The Simpsons: Lessons on Blogging
After all the drama of yesterday I figured it was probably time to lighten things up a bit around here. Thankfully, Adam, from The Comp Zone, selected The Simpsons as the next show to be covered in the Lessons on Blogging series and you don’t get much “lighter” than a healthy dose of Homer and Bart. So, without further ado, I present to you The Simpsons: Lessons on Blogging!
Plans Will Fail
Part of the reason I like Homer so much is because no matter what happens, he always thinks his next idea is a great one. Naturally almost none of them work out as he had planned. Homer once decided he would gain enough weight to become disabled which would allow him to work from home (and wear mu-mu’s). Of course, gaining that much weight had some seriously adverse effects that Homer hadn’t considered and he ended up having the have liposuction. In another episode Bart and Homer happen upon a wrecked sugar truck. Homer decides to take the sugar home to sell as his own brand. The plan begins to fall apart when Marge points out he lost more money by not going in to work that day than he made selling his second hand sugar. But when the sugar started attracting valuable bees and scientist hoping to buy said bees, it looked like Homer might have stumbled into a windfall of cash. In typical Simpson style though, the plan is foiled at the last minute when it begins to rain, washing away the sugar, the bees, and Homer’s potential cash as well.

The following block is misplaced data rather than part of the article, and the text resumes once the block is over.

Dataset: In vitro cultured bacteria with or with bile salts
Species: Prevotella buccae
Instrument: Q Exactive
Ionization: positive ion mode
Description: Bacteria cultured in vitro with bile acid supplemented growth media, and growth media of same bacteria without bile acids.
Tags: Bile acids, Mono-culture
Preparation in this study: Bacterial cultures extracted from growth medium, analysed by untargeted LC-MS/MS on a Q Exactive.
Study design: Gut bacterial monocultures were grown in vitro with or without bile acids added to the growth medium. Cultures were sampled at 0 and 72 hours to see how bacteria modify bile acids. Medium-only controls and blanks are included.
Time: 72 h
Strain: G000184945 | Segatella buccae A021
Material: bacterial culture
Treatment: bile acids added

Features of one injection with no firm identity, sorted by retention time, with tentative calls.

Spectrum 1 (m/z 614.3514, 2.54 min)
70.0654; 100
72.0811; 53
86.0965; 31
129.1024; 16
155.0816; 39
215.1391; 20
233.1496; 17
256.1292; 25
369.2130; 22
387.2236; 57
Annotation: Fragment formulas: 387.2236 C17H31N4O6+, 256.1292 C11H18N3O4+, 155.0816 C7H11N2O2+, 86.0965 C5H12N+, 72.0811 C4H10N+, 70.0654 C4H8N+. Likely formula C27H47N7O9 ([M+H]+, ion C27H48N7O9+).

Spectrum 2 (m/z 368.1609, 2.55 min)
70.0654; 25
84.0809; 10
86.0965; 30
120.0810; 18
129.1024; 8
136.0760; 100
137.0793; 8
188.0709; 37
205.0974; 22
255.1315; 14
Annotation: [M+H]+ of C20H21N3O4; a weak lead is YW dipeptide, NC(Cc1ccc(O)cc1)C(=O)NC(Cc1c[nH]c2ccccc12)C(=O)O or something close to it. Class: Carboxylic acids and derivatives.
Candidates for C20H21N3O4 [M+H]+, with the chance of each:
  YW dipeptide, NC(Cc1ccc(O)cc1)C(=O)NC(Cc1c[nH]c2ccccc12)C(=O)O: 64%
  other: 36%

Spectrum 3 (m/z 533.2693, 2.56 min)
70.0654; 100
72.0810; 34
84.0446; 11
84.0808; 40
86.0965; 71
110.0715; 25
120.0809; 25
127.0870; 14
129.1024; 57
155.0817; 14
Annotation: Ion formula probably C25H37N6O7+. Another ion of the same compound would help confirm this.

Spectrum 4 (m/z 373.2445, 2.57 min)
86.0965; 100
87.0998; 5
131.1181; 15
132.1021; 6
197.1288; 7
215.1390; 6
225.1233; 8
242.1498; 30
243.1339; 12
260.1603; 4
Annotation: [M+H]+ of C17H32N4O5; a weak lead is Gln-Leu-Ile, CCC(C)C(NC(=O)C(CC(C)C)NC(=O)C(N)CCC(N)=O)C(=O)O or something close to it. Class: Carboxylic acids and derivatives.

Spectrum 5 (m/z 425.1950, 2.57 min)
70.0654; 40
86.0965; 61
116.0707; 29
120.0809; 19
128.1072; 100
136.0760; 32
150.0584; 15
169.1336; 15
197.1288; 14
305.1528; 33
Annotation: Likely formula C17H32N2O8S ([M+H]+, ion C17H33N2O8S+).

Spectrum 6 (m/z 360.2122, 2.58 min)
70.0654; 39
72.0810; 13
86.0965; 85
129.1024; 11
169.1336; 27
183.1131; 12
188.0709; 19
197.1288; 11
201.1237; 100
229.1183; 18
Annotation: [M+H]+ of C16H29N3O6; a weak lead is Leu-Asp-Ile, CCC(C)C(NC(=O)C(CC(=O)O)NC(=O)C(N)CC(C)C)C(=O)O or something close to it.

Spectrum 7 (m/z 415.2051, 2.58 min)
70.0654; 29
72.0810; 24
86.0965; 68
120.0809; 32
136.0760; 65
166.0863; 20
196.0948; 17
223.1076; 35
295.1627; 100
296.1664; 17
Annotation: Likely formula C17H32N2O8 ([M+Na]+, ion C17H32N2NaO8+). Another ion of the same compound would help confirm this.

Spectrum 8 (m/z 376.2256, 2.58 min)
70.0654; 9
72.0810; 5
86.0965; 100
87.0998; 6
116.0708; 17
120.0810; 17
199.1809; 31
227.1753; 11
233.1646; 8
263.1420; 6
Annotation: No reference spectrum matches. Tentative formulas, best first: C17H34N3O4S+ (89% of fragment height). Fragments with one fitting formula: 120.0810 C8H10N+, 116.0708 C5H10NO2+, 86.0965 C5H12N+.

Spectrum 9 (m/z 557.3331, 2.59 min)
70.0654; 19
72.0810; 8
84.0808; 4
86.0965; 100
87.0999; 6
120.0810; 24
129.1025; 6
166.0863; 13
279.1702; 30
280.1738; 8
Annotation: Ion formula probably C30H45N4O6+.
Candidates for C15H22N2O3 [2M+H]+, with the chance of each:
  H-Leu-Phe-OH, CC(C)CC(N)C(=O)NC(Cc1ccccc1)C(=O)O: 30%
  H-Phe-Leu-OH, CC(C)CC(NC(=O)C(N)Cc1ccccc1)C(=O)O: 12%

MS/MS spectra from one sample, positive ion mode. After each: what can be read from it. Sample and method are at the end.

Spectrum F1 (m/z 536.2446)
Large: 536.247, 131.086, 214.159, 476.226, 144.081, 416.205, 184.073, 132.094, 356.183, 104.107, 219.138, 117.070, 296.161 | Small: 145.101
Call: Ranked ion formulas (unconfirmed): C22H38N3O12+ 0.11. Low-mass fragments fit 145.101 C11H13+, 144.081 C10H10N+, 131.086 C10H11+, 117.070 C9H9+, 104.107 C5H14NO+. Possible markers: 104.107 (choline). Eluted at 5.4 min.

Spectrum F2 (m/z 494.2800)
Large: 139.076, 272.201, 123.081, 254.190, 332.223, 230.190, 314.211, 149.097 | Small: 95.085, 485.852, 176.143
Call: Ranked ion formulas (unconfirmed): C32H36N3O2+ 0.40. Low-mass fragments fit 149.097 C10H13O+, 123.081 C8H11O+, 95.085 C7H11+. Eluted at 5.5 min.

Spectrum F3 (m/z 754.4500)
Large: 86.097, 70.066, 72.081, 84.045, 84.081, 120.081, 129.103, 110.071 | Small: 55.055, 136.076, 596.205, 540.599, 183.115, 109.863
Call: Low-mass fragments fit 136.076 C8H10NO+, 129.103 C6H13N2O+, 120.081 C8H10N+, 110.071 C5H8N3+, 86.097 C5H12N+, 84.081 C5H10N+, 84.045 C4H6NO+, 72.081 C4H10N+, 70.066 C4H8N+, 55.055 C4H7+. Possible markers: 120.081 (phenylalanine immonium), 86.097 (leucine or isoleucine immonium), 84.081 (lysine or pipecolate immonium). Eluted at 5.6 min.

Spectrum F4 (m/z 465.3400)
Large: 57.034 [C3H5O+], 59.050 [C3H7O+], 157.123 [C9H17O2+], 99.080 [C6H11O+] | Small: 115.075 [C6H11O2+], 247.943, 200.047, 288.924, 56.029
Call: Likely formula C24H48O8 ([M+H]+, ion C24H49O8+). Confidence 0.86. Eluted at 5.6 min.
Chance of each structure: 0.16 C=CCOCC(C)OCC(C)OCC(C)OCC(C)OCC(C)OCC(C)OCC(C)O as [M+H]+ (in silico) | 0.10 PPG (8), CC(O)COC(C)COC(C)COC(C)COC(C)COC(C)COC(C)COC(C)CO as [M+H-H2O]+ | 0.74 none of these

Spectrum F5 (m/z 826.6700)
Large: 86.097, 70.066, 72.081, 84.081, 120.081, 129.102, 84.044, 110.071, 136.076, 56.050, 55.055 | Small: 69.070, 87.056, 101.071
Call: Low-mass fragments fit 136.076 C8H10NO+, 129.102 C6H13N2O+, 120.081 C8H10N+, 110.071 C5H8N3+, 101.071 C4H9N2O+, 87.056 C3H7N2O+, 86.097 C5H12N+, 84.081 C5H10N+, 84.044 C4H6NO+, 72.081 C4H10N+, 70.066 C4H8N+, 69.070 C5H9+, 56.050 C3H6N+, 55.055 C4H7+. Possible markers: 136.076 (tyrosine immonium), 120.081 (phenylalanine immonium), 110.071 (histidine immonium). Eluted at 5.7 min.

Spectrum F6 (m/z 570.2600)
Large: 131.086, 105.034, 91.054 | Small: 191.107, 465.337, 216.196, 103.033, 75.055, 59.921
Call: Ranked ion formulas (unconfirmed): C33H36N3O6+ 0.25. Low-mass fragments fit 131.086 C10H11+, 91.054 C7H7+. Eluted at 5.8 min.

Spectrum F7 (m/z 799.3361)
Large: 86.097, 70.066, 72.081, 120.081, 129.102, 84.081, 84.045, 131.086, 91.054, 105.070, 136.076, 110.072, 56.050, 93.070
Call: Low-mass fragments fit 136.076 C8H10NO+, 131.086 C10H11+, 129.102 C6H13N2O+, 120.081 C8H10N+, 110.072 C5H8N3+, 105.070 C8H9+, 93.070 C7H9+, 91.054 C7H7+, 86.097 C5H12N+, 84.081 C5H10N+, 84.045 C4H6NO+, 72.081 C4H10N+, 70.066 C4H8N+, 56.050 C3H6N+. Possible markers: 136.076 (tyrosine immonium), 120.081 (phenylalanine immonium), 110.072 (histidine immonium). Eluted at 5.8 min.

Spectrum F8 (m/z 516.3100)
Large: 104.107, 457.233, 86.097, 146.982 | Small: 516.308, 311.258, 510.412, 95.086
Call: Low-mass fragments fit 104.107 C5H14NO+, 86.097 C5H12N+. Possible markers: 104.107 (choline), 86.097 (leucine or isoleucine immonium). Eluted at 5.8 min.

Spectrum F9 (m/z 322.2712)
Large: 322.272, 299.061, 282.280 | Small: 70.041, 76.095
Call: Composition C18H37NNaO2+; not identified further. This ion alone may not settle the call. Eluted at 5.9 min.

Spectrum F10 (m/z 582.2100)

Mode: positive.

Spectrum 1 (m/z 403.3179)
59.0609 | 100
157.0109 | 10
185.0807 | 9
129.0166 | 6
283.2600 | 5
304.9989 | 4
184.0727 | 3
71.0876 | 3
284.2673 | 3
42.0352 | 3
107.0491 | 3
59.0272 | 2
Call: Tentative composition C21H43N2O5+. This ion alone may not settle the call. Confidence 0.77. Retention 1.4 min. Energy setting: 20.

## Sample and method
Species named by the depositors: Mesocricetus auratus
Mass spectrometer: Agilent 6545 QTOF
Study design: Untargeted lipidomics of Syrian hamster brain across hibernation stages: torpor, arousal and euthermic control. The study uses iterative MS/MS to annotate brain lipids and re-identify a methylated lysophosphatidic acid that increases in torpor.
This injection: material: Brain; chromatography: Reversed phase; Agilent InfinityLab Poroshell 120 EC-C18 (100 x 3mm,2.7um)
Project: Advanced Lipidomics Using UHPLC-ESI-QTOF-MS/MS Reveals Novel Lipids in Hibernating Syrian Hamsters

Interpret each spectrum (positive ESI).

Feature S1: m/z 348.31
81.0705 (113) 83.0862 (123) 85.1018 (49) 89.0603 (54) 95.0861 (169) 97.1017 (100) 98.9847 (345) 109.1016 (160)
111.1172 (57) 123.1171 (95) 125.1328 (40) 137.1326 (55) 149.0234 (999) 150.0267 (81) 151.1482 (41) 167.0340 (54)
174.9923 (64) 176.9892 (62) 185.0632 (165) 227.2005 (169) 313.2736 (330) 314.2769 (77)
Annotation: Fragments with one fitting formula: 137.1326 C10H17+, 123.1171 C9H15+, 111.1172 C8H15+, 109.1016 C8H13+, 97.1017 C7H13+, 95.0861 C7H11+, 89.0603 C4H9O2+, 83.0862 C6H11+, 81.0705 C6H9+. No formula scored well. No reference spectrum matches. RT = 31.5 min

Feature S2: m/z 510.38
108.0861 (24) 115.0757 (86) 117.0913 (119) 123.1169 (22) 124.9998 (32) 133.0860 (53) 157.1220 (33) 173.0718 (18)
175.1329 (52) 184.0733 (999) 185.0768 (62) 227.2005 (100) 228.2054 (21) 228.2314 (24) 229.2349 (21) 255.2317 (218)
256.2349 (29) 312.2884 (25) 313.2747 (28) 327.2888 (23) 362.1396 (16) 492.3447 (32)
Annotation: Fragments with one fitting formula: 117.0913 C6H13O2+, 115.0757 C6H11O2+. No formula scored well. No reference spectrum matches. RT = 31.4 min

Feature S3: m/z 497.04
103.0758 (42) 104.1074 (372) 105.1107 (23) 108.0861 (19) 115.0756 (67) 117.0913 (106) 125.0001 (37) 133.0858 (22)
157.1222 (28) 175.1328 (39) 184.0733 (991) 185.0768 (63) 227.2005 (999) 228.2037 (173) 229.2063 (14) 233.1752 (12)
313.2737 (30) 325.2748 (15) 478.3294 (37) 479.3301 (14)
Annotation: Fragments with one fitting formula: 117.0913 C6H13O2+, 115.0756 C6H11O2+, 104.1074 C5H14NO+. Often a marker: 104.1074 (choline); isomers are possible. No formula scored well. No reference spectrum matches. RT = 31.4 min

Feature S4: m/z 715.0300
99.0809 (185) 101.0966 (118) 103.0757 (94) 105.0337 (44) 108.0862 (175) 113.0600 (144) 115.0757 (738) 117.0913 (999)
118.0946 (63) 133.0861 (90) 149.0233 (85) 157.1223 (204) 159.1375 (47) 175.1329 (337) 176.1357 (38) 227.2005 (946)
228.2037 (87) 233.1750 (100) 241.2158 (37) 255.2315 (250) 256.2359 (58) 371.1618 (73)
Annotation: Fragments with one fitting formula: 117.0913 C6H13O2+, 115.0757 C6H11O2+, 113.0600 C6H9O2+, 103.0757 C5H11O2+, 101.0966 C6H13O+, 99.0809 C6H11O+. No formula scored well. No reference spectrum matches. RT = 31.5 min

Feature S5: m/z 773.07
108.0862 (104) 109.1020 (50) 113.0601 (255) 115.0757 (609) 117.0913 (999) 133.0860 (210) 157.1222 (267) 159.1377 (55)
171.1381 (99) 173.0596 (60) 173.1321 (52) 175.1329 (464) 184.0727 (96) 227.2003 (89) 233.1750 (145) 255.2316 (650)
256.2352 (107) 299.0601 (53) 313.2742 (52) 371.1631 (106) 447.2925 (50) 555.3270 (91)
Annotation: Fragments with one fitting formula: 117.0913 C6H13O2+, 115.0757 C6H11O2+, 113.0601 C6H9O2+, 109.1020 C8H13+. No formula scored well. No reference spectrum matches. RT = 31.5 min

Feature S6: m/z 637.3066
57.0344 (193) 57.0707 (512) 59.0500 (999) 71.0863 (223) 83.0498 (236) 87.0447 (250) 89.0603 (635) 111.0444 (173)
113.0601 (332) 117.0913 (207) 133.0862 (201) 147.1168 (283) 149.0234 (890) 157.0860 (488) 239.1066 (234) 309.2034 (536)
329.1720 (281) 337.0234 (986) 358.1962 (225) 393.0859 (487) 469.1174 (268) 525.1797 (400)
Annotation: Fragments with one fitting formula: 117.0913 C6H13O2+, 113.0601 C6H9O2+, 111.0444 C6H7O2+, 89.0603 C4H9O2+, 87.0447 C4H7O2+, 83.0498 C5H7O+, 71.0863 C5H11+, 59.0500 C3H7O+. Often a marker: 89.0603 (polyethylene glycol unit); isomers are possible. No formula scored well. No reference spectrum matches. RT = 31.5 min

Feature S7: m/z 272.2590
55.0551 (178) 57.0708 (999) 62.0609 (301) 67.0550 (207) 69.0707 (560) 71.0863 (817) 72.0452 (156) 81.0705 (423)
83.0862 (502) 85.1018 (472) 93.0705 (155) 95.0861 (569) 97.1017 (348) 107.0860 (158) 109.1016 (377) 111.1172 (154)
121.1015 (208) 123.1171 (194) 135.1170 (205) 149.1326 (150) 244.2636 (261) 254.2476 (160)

The first lesson of blogging that we get from this hilarious animated family is that not all of your plans are going to work like you expect them to. Hopefully your plans will be more thought out than Homer’s harebrained schemes but no matter how much planning and preparation you put in, things just don’t always work out like we think they should. As I mentioned in House: Lessons on Blogging you can’t be afraid to be wrong or in this case fail. As long as you’re willing to keep trying and keep plugging away, eventually you’ll find success. If you need more convincing, consider that Shoemoney, one of the most successful internet marketers around, recently wrote about the 10 worst ideas he had to make money online. If Shoe makes that many mistakes, you can bet not all of your plans will work out quite like you’d hoped… even if you’re not quite as dumb as Homer J. Simpson.
Get the Community Involved
Part of what has made The Simpsons such a successful show is the incredible cast of characters the writers have to pull from. Obviously this is one of the benefits of having an animated cast, but the point remains, the ancillary characters are a huge asset to the show. Characters such as Milhouse, Sideshow Bob, Groundskeeper Willy, Otto, etc make the show what it is. Could you imagine the Simpsons without Ned Flanders? Could you picture Springfield Elementary without Principal Skinner? While the Simpson family is undoubtedly the star of the show, I don’t think the show would still be running if they hadn’t gotten the community characters involved.